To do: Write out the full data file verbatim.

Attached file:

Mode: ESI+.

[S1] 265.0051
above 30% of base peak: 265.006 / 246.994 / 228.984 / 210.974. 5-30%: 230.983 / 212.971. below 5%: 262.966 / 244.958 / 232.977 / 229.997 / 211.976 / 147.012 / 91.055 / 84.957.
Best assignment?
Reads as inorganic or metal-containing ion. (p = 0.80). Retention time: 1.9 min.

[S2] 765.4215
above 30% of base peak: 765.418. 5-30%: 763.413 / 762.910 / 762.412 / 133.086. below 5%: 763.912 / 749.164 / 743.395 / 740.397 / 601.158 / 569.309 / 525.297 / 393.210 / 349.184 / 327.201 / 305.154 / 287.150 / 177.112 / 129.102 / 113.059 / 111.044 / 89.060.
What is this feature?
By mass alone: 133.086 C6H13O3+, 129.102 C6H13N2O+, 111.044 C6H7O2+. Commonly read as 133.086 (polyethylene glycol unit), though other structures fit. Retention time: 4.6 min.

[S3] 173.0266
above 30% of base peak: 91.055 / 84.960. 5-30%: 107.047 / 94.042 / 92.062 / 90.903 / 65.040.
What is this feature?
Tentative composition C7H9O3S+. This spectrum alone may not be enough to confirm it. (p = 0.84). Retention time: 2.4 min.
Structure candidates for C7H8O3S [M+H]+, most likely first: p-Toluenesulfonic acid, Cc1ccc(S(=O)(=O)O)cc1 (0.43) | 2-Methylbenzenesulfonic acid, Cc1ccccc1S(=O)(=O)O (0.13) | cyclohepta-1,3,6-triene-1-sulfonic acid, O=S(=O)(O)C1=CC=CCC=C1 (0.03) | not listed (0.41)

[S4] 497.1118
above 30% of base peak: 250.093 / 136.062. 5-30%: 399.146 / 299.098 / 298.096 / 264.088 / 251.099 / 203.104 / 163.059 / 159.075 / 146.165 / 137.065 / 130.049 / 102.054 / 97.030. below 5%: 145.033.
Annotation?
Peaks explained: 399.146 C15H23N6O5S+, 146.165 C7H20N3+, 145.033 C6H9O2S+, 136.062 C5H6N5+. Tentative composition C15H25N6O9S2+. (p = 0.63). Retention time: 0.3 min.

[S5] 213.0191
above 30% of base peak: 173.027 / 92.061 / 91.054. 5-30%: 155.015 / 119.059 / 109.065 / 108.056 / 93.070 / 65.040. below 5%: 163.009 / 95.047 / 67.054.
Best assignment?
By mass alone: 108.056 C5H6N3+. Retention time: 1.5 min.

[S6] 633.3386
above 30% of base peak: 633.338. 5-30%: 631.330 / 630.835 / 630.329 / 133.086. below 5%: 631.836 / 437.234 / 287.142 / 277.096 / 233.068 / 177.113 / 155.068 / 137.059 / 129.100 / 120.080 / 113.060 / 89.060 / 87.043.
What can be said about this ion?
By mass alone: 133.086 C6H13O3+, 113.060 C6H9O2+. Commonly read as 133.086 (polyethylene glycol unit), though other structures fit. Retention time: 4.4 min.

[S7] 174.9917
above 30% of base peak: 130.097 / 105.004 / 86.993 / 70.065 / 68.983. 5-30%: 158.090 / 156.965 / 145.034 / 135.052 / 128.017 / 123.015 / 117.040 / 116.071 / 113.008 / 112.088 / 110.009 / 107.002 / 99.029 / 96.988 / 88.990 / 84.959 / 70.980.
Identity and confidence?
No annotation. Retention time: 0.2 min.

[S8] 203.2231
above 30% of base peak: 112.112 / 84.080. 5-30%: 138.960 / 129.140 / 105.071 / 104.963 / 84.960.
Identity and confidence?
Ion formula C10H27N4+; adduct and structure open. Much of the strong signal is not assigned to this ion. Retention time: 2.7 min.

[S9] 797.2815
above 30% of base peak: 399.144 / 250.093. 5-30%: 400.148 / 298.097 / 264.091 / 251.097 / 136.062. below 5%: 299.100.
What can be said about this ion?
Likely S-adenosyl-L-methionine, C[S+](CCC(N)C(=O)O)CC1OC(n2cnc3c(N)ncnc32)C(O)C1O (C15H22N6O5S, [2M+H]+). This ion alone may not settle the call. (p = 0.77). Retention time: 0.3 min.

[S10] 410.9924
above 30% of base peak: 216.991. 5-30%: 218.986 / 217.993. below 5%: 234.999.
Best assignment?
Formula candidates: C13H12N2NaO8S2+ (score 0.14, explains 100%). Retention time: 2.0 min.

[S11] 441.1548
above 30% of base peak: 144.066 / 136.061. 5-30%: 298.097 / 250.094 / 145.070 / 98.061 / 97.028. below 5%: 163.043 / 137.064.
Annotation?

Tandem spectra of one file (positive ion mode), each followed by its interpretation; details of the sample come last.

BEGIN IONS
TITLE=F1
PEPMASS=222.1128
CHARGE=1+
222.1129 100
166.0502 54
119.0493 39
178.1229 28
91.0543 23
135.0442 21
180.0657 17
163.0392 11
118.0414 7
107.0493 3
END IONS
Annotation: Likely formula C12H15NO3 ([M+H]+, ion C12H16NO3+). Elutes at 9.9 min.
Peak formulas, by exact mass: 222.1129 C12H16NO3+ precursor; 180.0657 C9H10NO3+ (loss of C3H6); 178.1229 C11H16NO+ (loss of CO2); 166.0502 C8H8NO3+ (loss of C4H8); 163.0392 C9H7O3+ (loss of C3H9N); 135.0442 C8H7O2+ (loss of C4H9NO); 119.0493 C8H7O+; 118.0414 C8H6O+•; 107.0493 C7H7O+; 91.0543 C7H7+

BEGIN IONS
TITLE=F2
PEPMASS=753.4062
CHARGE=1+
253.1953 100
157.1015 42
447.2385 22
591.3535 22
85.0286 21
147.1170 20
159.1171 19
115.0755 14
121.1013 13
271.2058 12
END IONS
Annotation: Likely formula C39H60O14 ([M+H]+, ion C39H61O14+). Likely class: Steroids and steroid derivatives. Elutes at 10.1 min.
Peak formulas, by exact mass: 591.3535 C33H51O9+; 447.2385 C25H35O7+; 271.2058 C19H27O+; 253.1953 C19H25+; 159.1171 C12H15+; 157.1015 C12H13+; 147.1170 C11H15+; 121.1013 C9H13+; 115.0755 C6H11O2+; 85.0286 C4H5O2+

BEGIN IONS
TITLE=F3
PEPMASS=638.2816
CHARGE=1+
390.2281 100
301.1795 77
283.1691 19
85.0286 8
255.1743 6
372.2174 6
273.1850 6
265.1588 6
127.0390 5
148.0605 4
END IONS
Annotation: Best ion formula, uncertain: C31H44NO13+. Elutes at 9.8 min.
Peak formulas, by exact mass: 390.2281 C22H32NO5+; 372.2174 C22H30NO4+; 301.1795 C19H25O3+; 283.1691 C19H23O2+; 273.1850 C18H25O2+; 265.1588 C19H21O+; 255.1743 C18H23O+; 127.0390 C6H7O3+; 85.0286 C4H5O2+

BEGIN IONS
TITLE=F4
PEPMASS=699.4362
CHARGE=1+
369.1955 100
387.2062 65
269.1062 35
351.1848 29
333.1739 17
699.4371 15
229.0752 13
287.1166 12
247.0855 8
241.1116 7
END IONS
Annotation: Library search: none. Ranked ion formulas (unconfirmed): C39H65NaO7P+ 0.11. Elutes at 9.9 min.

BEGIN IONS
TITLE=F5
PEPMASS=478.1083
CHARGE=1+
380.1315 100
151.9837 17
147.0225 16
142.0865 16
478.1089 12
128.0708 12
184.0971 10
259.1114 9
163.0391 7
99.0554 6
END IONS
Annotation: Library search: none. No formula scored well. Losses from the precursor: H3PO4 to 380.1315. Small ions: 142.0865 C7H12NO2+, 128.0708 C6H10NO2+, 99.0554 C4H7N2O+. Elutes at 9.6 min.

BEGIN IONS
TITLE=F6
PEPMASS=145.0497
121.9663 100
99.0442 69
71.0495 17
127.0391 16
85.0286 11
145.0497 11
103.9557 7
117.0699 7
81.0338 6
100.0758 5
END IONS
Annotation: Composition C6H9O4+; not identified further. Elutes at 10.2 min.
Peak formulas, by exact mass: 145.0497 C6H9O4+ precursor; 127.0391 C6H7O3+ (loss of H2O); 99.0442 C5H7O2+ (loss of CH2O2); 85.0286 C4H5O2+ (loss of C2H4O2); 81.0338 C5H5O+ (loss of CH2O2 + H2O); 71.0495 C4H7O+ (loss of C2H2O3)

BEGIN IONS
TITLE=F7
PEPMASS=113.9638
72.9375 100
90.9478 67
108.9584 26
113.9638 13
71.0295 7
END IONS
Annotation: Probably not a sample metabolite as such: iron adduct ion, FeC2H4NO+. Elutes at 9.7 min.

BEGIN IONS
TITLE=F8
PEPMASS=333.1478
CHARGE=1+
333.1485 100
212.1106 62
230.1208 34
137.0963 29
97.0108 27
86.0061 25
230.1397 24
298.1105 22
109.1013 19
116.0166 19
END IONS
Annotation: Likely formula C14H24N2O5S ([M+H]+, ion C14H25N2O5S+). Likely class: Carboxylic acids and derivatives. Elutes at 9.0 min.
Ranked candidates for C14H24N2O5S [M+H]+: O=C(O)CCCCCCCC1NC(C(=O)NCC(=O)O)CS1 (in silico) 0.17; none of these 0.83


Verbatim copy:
Mode: ESI+.

[S1] 265.0051
above 30% of base peak: 265.006 / 246.994 / 228.984 / 210.974. 5-30%: 230.983 / 212.971. below 5%: 262.966 / 244.958 / 232.977 / 229.997 / 211.976 / 147.012 / 91.055 / 84.957.
Best assignment?
Reads as inorganic or metal-containing ion. (p = 0.80). Retention time: 1.9 min.

[S2] 765.4215
above 30% of base peak: 765.418. 5-30%: 763.413 / 762.910 / 762.412 / 133.086. below 5%: 763.912 / 749.164 / 743.395 / 740.397 / 601.158 / 569.309 / 525.297 / 393.210 / 349.184 / 327.201 / 305.154 / 287.150 / 177.112 / 129.102 / 113.059 / 111.044 / 89.060.
What is this feature?
By mass alone: 133.086 C6H13O3+, 129.102 C6H13N2O+, 111.044 C6H7O2+. Commonly read as 133.086 (polyethylene glycol unit), though other structures fit. Retention time: 4.6 min.

[S3] 173.0266
above 30% of base peak: 91.055 / 84.960. 5-30%: 107.047 / 94.042 / 92.062 / 90.903 / 65.040.
What is this feature?
Tentative composition C7H9O3S+. This spectrum alone may not be enough to confirm it. (p = 0.84). Retention time: 2.4 min.
Structure candidates for C7H8O3S [M+H]+, most likely first: p-Toluenesulfonic acid, Cc1ccc(S(=O)(=O)O)cc1 (0.43) | 2-Methylbenzenesulfonic acid, Cc1ccccc1S(=O)(=O)O (0.13) | cyclohepta-1,3,6-triene-1-sulfonic acid, O=S(=O)(O)C1=CC=CCC=C1 (0.03) | not listed (0.41)

[S4] 497.1118
above 30% of base peak: 250.093 / 136.062. 5-30%: 399.146 / 299.098 / 298.096 / 264.088 / 251.099 / 203.104 / 163.059 / 159.075 / 146.165 / 137.065 / 130.049 / 102.054 / 97.030. below 5%: 145.033.
Annotation?
Peaks explained: 399.146 C15H23N6O5S+, 146.165 C7H20N3+, 145.033 C6H9O2S+, 136.062 C5H6N5+. Tentative composition C15H25N6O9S2+. (p = 0.63). Retention time: 0.3 min.

[S5] 213.0191
above 30% of base peak: 173.027 / 92.061 / 91.054. 5-30%: 155.015 / 119.059 / 109.065 / 108.056 / 93.070 / 65.040. below 5%: 163.009 / 95.047 / 67.054.
Best assignment?
By mass alone: 108.056 C5H6N3+. Retention time: 1.5 min.

[S6] 633.3386
above 30% of base peak: 633.338. 5-30%: 631.330 / 630.835 / 630.329 / 133.086. below 5%: 631.836 / 437.234 / 287.142 / 277.096 / 233.068 / 177.113 / 155.068 / 137.059 / 129.100 / 120.080 / 113.060 / 89.060 / 87.043.
What can be said about this ion?
By mass alone: 133.086 C6H13O3+, 113.060 C6H9O2+. Commonly read as 133.086 (polyethylene glycol unit), though other structures fit. Retention time: 4.4 min.

[S7] 174.9917
above 30% of base peak: 130.097 / 105.004 / 86.993 / 70.065 / 68.983. 5-30%: 158.090 / 156.965 / 145.034 / 135.052 / 128.017 / 123.015 / 117.040 / 116.071 / 113.008 / 112.088 / 110.009 / 107.002 / 99.029 / 96.988 / 88.990 / 84.959 / 70.980.
Identity and confidence?
No annotation. Retention time: 0.2 min.

[S8] 203.2231
above 30% of base peak: 112.112 / 84.080. 5-30%: 138.960 / 129.140 / 105.071 / 104.963 / 84.960.
Identity and confidence?
Ion formula C10H27N4+; adduct and structure open. Much of the strong signal is not assigned to this ion. Retention time: 2.7 min.

[S9] 797.2815
above 30% of base peak: 399.144 / 250.093. 5-30%: 400.148 / 298.097 / 264.091 / 251.097 / 136.062. below 5%: 299.100.
What can be said about this ion?
Likely S-adenosyl-L-methionine, C[S+](CCC(N)C(=O)O)CC1OC(n2cnc3c(N)ncnc32)C(O)C1O (C15H22N6O5S, [2M+H]+). This ion alone may not settle the call. (p = 0.77). Retention time: 0.3 min.

[S10] 410.9924
above 30% of base peak: 216.991. 5-30%: 218.986 / 217.993. below 5%: 234.999.
Best assignment?
Formula candidates: C13H12N2NaO8S2+ (score 0.14, explains 100%). Retention time: 2.0 min.

[S11] 441.1548
above 30% of base peak: 144.066 / 136.061. 5-30%: 298.097 / 250.094 / 145.070 / 98.061 / 97.028. below 5%: 163.043 / 137.064.
Annotation?

Tandem spectra of one file (positive ion mode), each followed by its interpretation; details of the sample come last.

BEGIN IONS
TITLE=F1
PEPMASS=222.1128
CHARGE=1+
222.1129 100
166.0502 54
119.0493 39
178.1229 28
91.0543 23
135.0442 21
180.0657 17
163.0392 11
118.0414 7
107.0493 3
END IONS
Annotation: Likely formula C12H15NO3 ([M+H]+, ion C12H16NO3+). Elutes at 9.9 min.
Peak formulas, by exact mass: 222.1129 C12H16NO3+ precursor; 180.0657 C9H10NO3+ (loss of C3H6); 178.1229 C11H16NO+ (loss of CO2); 166.0502 C8H8NO3+ (loss of C4H8); 163.0392 C9H7O3+ (loss of C3H9N); 135.0442 C8H7O2+ (loss of C4H9NO); 119.0493 C8H7O+; 118.0414 C8H6O+•; 107.0493 C7H7O+; 91.0543 C7H7+

BEGIN IONS
TITLE=F2
PEPMASS=753.4062
CHARGE=1+
253.1953 100
157.1015 42
447.2385 22
591.3535 22
85.0286 21
147.1170 20
159.1171 19
115.0755 14
121.1013 13
271.2058 12
END IONS
Annotation: Likely formula C39H60O14 ([M+H]+, ion C39H61O14+). Likely class: Steroids and steroid derivatives. Elutes at 10.1 min.
Peak formulas, by exact mass: 591.3535 C33H51O9+; 447.2385 C25H35O7+; 271.2058 C19H27O+; 253.1953 C19H25+; 159.1171 C12H15+; 157.1015 C12H13+; 147.1170 C11H15+; 121.1013 C9H13+; 115.0755 C6H11O2+; 85.0286 C4H5O2+

BEGIN IONS
TITLE=F3
PEPMASS=638.2816
CHARGE=1+
390.2281 100
301.1795 77
283.1691 19
85.0286 8
255.1743 6
372.2174 6
273.1850 6
265.1588 6
127.0390 5
148.0605 4
END IONS
Annotation: Best ion formula, uncertain: C31H44NO13+. Elutes at 9.8 min.
Peak formulas, by exact mass: 390.2281 C22H32NO5+; 372.2174 C22H30NO4+; 301.1795 C19H25O3+; 283.1691 C19H23O2+; 273.1850 C18H25O2+; 265.1588 C19H21O+; 255.1743 C18H23O+; 127.0390 C6H7O3+; 85.0286 C4H5O2+

BEGIN IONS
TITLE=F4
PEPMASS=699.4362
CHARGE=1+
369.1955 100
387.2062 65
269.1062 35
351.1848 29
333.1739 17
699.4371 15
229.0752 13
287.1166 12
247.0855 8
241.1116 7
END IONS
Annotation: Library search: none. Ranked ion formulas (unconfirmed): C39H65NaO7P+ 0.11. Elutes at 9.9 min.

BEGIN IONS
TITLE=F5
PEPMASS=478.1083
CHARGE=1+
380.1315 100
151.9837 17
147.0225 16
142.0865 16
478.1089 12
128.0708 12
184.0971 10
259.1114 9
163.0391 7
99.0554 6
END IONS
Annotation: Library search: none. No formula scored well. Losses from the precursor: H3PO4 to 380.1315. Small ions: 142.0865 C7H12NO2+, 128.0708 C6H10NO2+, 99.0554 C4H7N2O+. Elutes at 9.6 min.

BEGIN IONS
TITLE=F6
PEPMASS=145.0497
121.9663 100
99.0442 69
71.0495 17
127.0391 16
85.0286 11
145.0497 11
103.9557 7
117.0699 7
81.0338 6
100.0758 5
END IONS
Annotation: Composition C6H9O4+; not identified further. Elutes at 10.2 min.
Peak formulas, by exact mass: 145.0497 C6H9O4+ precursor; 127.0391 C6H7O3+ (loss of H2O); 99.0442 C5H7O2+ (loss of CH2O2); 85.0286 C4H5O2+ (loss of C2H4O2); 81.0338 C5H5O+ (loss of CH2O2 + H2O); 71.0495 C4H7O+ (loss of C2H2O3)

BEGIN IONS
TITLE=F7
PEPMASS=113.9638
72.9375 100
90.9478 67
108.9584 26
113.9638 13
71.0295 7
END IONS
Annotation: Probably not a sample metabolite as such: iron adduct ion, FeC2H4NO+. Elutes at 9.7 min.

BEGIN IONS
TITLE=F8
PEPMASS=333.1478
CHARGE=1+
333.1485 100
212.1106 62
230.1208 34
137.0963 29
97.0108 27
86.0061 25
230.1397 24
298.1105 22
109.1013 19
116.0166 19
END IONS
Annotation: Likely formula C14H24N2O5S ([M+H]+, ion C14H25N2O5S+). Likely class: Carboxylic acids and derivatives. Elutes at 9.0 min.
Ranked candidates for C14H24N2O5S [M+H]+: O=C(O)CCCCCCCC1NC(C(=O)NCC(=O)O)CS1 (in silico) 0.17; none of these 0.83